Shih Tzu Breed Traits & Facts

The affectionate, outgoing Shih Tzu (pronounced Sheed-zoo) is a member of the Toy group. The same group also includes Yorkies , and other small dogs. This playful little dog currently ranks at number 20 in the AKC’s top breeds chart. Chinese emperors praised the Shih Tzu for being a lapdog . This pup is a spoilt brat! The “Lion Dog”, a small toy breed, is very popular.

If you want a dog to dig, hunt, and guard your home, the Shih Tzu is not the best choice for you, as he will do none of these things! These gentle, trusting dogs make great companion lapdogs. Your Shih Tzu will alert you if someone approaches the door.

Did you know that the Lion Dog also has a nickname? Well, he’s also known as the “Chrysanthemum dog,” thanks to the way the breed’s hair grows upward from the nose and around the face in different directions. Would a Shih Tzu be a good choice for you? Let’s learn more about this cute little puppy!

Shih Tzu

History

It is possible that the Shih Tzu was bred by Tibetan holy men to make a miniature version of a lion. This creature is closely linked with Buddhist mythology. The Shih Tzu was a watchdog and companion for monks in lamaseries.

There are many myths surrounding the Shih Tzu. It’s sometimes said that these cheeky little dogs are incarnations of mischievous gods. Another legend states that the Shih Tzu carried souls of monks who have not yet reached nirvana.

When imperial rule ended in China, the Shih Tzu all but disappeared during the Communist Revolution. A further contributing factor to the breed’s demise was the death in 1908 of the Dowager Empress Tzu Hsi, who was responsible for a world-recognized breeding program of Pekingese, Pugs, and Shih Tzus.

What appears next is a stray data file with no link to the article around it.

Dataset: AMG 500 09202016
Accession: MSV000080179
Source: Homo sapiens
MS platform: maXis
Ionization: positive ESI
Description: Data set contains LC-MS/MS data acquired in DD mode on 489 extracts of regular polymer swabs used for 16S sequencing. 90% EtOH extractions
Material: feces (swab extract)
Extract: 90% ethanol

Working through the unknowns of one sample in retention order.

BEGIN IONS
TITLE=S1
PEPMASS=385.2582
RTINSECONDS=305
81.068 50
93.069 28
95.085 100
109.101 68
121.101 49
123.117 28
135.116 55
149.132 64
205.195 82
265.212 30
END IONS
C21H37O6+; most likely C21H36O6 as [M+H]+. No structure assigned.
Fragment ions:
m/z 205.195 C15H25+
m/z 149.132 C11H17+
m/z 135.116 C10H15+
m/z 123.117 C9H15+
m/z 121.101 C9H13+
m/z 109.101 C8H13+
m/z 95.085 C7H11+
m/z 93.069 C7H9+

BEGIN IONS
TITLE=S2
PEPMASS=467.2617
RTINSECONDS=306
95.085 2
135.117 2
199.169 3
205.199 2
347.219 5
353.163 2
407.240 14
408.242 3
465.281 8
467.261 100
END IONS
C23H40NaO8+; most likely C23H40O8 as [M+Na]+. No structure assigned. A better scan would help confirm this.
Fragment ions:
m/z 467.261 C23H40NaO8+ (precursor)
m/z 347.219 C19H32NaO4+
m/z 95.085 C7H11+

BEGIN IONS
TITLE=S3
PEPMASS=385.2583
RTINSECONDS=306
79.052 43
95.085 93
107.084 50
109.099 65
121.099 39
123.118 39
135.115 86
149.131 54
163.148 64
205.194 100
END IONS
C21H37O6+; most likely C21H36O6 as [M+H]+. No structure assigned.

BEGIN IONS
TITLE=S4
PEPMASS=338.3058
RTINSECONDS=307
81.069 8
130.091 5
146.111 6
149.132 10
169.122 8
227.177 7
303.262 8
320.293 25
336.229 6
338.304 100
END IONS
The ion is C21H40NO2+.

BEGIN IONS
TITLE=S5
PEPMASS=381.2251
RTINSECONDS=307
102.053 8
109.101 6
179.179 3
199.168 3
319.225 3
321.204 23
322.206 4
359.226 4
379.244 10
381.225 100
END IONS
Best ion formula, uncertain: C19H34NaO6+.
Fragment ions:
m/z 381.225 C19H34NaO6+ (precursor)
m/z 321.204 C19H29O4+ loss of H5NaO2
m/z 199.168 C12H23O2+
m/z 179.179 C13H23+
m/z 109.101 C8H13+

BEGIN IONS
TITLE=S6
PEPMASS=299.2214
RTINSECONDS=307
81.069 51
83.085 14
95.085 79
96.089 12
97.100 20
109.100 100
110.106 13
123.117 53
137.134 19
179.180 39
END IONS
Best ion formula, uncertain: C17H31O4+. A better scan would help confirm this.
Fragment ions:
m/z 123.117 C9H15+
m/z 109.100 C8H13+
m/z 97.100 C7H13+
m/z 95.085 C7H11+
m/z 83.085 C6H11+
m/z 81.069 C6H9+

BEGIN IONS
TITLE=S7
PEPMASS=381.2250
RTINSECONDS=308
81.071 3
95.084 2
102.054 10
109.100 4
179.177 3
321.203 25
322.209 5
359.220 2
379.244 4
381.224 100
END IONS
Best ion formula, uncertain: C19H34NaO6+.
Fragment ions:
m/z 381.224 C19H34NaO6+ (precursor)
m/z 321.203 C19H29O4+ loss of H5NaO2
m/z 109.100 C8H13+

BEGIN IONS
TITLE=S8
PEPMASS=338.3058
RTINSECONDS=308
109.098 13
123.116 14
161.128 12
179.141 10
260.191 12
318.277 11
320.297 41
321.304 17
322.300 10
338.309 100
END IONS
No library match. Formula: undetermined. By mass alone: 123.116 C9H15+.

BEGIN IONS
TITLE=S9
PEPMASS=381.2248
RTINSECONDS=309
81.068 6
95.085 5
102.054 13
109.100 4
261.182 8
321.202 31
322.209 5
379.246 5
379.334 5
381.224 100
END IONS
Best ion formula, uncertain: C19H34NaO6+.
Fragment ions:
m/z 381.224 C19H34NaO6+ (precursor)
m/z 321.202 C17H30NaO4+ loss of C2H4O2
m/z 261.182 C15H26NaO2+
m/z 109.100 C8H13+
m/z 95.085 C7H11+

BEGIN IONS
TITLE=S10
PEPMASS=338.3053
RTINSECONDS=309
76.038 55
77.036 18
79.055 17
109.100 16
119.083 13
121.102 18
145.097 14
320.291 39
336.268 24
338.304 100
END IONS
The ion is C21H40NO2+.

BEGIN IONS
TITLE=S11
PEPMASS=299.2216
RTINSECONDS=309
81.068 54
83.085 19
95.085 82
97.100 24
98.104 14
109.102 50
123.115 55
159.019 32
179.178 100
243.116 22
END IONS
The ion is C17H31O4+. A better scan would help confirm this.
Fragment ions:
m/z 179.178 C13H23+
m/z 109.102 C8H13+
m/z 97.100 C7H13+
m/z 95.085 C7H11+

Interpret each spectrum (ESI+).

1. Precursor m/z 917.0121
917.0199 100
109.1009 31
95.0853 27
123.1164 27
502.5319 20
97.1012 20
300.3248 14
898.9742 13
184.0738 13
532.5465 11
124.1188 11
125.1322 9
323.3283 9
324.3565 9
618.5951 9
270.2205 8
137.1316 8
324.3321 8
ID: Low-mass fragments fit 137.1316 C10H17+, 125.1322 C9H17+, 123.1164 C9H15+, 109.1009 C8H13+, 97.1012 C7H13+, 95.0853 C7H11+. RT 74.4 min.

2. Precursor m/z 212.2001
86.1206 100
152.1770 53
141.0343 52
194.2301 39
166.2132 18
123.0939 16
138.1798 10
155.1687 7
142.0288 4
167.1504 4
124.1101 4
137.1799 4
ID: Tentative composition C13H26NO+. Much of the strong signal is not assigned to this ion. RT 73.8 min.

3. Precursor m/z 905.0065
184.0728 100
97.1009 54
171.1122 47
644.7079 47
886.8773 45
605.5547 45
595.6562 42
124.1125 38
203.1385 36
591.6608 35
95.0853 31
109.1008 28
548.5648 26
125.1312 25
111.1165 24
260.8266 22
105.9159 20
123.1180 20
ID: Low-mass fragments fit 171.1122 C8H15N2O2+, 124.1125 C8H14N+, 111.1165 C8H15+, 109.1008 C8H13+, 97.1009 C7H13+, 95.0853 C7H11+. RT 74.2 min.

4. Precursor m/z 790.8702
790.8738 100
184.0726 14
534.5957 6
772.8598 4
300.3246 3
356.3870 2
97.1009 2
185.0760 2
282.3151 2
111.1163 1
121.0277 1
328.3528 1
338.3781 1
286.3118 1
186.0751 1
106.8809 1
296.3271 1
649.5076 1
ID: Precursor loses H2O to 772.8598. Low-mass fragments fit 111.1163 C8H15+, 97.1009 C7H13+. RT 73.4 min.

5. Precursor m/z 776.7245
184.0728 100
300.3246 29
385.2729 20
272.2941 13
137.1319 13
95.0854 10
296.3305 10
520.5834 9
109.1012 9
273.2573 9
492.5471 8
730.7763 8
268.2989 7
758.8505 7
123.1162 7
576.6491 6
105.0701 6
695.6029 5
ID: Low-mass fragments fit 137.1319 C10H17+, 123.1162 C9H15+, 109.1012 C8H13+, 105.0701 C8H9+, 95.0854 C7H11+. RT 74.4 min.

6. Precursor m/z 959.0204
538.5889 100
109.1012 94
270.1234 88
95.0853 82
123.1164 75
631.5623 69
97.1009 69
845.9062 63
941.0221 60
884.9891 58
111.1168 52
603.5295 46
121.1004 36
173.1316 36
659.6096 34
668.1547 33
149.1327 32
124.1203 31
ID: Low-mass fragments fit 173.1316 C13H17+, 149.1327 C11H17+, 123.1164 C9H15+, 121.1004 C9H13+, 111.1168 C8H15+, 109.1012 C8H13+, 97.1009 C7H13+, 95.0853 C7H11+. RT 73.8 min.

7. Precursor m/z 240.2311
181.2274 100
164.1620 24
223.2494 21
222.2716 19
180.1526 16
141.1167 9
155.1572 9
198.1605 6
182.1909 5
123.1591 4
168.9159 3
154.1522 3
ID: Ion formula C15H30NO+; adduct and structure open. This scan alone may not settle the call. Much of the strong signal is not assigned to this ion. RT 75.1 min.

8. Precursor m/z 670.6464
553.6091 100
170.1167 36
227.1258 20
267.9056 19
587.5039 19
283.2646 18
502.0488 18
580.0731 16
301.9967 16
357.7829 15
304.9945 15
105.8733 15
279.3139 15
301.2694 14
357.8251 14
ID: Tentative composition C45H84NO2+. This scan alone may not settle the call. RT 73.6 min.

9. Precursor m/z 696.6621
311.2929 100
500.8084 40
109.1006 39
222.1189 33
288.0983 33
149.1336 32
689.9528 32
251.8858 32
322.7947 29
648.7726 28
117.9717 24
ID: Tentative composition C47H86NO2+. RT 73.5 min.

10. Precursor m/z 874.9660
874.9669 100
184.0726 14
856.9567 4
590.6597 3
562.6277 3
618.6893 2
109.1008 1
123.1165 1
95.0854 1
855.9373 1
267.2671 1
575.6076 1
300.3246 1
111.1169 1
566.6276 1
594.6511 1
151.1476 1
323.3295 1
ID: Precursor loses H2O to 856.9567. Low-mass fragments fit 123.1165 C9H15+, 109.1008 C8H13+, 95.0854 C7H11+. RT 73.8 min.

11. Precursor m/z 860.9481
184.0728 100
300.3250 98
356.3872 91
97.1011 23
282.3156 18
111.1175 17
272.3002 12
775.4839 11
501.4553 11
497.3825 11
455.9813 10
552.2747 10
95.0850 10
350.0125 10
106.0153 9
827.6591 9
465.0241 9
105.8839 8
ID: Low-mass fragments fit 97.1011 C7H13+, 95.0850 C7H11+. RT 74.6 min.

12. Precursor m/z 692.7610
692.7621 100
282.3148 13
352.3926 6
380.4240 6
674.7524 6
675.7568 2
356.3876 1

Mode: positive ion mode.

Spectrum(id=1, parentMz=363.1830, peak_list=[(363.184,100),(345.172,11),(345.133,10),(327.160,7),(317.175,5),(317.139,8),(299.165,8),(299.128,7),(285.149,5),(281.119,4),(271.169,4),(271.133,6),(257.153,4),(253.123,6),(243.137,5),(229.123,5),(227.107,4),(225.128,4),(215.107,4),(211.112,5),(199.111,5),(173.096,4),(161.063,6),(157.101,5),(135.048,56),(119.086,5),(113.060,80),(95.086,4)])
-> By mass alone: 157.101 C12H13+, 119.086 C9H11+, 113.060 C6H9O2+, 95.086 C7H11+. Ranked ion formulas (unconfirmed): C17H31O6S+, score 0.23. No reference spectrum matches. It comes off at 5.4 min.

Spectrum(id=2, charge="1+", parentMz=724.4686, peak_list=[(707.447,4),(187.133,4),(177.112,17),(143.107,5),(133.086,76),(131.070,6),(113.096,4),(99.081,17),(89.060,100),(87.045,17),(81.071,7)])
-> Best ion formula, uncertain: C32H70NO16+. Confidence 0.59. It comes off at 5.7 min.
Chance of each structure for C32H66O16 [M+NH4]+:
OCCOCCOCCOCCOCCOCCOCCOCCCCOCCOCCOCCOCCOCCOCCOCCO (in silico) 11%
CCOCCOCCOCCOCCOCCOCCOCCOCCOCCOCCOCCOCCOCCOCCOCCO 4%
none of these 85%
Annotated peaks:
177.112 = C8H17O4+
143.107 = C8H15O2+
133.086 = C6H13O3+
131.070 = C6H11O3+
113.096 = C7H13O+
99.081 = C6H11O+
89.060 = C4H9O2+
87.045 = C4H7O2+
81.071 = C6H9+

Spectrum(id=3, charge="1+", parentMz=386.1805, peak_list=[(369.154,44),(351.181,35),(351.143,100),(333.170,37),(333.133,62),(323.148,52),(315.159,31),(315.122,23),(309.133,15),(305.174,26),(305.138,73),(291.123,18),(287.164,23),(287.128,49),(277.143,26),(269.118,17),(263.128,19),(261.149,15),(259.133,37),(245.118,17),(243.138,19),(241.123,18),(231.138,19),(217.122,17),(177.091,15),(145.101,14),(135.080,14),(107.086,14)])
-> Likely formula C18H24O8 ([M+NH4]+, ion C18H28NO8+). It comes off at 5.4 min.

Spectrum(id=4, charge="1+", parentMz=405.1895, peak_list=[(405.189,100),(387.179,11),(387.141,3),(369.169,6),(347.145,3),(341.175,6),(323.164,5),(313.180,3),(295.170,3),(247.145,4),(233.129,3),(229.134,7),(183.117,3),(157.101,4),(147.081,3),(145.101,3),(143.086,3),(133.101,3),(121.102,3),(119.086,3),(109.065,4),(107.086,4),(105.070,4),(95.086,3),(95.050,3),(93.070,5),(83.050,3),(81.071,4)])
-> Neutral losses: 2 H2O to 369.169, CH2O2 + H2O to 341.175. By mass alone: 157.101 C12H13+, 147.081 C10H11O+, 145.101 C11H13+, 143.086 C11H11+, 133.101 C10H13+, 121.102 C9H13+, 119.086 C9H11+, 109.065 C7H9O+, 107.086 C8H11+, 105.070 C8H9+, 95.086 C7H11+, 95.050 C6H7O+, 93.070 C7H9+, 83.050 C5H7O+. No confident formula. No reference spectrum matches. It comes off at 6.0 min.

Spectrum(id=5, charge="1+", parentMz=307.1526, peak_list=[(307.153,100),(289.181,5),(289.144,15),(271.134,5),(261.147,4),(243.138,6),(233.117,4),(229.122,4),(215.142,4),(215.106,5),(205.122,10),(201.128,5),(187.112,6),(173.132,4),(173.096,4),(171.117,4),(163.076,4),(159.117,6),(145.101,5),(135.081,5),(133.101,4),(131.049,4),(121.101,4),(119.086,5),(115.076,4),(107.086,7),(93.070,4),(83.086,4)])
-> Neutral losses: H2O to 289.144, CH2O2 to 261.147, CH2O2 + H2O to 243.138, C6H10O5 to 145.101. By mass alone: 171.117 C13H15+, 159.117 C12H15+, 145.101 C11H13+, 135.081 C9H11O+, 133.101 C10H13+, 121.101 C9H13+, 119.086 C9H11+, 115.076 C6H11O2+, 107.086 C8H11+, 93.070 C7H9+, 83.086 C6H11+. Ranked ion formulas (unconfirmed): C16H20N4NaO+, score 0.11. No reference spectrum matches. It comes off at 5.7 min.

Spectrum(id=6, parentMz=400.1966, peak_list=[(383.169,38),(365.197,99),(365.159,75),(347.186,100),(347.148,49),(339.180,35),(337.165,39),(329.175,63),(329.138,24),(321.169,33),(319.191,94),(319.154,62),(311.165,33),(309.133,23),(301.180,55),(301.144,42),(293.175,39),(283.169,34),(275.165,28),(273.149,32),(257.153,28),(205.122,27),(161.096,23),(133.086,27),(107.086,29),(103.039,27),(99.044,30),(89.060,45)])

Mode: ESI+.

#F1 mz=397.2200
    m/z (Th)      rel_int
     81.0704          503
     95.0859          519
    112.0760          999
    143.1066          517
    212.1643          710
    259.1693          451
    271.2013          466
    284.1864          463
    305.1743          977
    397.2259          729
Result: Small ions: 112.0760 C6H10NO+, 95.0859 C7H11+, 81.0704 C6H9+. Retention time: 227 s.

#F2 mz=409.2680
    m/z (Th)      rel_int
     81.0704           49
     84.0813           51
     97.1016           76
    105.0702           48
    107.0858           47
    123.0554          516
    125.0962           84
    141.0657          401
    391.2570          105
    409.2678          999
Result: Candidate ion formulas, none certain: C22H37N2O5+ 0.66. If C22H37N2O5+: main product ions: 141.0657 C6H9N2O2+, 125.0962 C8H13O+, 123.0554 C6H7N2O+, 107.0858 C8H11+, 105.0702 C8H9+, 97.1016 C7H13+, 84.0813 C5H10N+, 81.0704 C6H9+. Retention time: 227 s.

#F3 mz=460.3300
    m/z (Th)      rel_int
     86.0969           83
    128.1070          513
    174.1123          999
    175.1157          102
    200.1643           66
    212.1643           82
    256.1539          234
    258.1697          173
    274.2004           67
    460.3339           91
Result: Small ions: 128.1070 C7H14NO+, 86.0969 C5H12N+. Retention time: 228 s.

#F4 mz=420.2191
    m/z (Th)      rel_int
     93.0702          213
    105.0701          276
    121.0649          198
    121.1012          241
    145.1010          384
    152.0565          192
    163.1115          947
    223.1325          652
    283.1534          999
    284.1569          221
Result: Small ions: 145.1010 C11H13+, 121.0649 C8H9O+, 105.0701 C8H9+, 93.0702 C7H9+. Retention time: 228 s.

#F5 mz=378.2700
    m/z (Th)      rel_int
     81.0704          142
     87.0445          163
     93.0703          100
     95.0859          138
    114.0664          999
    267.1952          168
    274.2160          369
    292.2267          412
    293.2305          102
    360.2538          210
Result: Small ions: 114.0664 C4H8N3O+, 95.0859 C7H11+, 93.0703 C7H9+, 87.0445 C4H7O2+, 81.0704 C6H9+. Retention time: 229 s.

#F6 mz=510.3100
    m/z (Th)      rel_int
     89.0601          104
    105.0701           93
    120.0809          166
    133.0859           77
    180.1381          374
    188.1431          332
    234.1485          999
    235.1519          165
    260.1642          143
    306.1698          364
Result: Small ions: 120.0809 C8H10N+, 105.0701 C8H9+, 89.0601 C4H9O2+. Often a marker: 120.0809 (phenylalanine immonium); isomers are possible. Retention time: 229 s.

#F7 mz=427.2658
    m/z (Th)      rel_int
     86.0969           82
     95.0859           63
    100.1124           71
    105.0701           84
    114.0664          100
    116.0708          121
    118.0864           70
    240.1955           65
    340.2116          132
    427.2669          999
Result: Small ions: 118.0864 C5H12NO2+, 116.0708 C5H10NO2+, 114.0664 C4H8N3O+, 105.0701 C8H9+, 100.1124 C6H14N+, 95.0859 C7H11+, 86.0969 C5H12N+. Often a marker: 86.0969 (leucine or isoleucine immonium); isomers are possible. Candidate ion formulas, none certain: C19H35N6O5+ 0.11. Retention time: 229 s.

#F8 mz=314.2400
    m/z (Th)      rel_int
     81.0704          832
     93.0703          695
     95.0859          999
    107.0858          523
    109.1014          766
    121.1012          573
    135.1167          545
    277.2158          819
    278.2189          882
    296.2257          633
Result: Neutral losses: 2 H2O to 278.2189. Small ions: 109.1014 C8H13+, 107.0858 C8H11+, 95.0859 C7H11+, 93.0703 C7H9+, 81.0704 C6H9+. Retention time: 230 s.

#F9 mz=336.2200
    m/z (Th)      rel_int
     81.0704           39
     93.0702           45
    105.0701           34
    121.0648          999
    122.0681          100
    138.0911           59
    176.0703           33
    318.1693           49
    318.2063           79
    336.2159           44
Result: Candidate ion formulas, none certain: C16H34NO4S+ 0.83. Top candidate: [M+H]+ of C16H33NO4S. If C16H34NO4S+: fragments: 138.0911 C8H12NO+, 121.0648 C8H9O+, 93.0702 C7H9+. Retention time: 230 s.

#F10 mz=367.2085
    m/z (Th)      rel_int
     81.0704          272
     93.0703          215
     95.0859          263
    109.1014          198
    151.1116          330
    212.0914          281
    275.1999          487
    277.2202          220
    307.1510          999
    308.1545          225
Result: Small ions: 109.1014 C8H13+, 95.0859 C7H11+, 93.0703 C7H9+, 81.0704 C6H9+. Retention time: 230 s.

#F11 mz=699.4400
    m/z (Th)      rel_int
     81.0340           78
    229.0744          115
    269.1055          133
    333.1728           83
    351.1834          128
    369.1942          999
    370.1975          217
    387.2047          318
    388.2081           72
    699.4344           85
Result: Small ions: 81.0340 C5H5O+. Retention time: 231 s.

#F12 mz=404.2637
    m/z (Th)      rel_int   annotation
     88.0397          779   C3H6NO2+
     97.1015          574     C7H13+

Fortunately, some Shih Tzus survived. This was mainly due to General Douglas and Lady Brownrigg, who brought some dogs to the U.K. from England. The breed is thought to have been descended from only fourteen . dogs. The breed first appeared in the U.S. during the 1940s and 1950s when some Shih Tzus were taken to the United States by American soldiers returning from Europe.

In 1969, the breed was recognized by the American Kennel Club and has grown in popularity as a family pet ever since. Today, Shih Tzus can often be seen in the Toy group classes of the show ring. The Shih Tzu is also a beloved family pet and companion. Shih Tzus are easygoing, friendly, and affectionate, making them ideal for first-time dog owners. Because of their laid-back temperament, they are often mixed with other dog breeds, like the chihuahua & Shih Tzu mix or the Shih Tzu Yorkie mix.

Although the Shih Tzu would rather spend his days sleeping in your lap, there are a few who take part in agility classes with some success, and they also do well in obedience competitions. The Shih Tzu is a great therapy dog because of his friendly, laid back nature. They are also often compared to other dogs like the Lhasa Apso.

Size & Appearance

The Shih Tzu is a breed that is considered to be a toy. You can expect your puppy to grow into an adult that stands between 8 and 11 inches at the shoulder, weighing from 9 to 16 pounds. Female Shih Tzus tend to be larger than their counterparts. This tiny toy breed is almost pocket-friendly!

The Shih Tzu’s head is shaped like a domed dome. Its expression is warm, wide-eyed, and sweet. The eyes of the Shih Tzu are large and round, but not too prominent. They are placed apart from one another. Their ears are big and slightly lower than the crown of their heads. The muzzle of the Shih Tzu is square, long, straight, unwrinkled and no lower than its bottom eye rim. The Shih Tzu is slightly shorter than its height. Its tail is high and plumed.

Coat & Colors

The coat is silky, long and flowing to the floor if allowed to grow. Shih Tzus have a double coat, so they do shed moderately all year round. If the hair is long, shed hairs can get caught in the coat and end up on your furniture or the ground.

The Shih Tzu is available in a stunning array of colors including

  • Black
  • White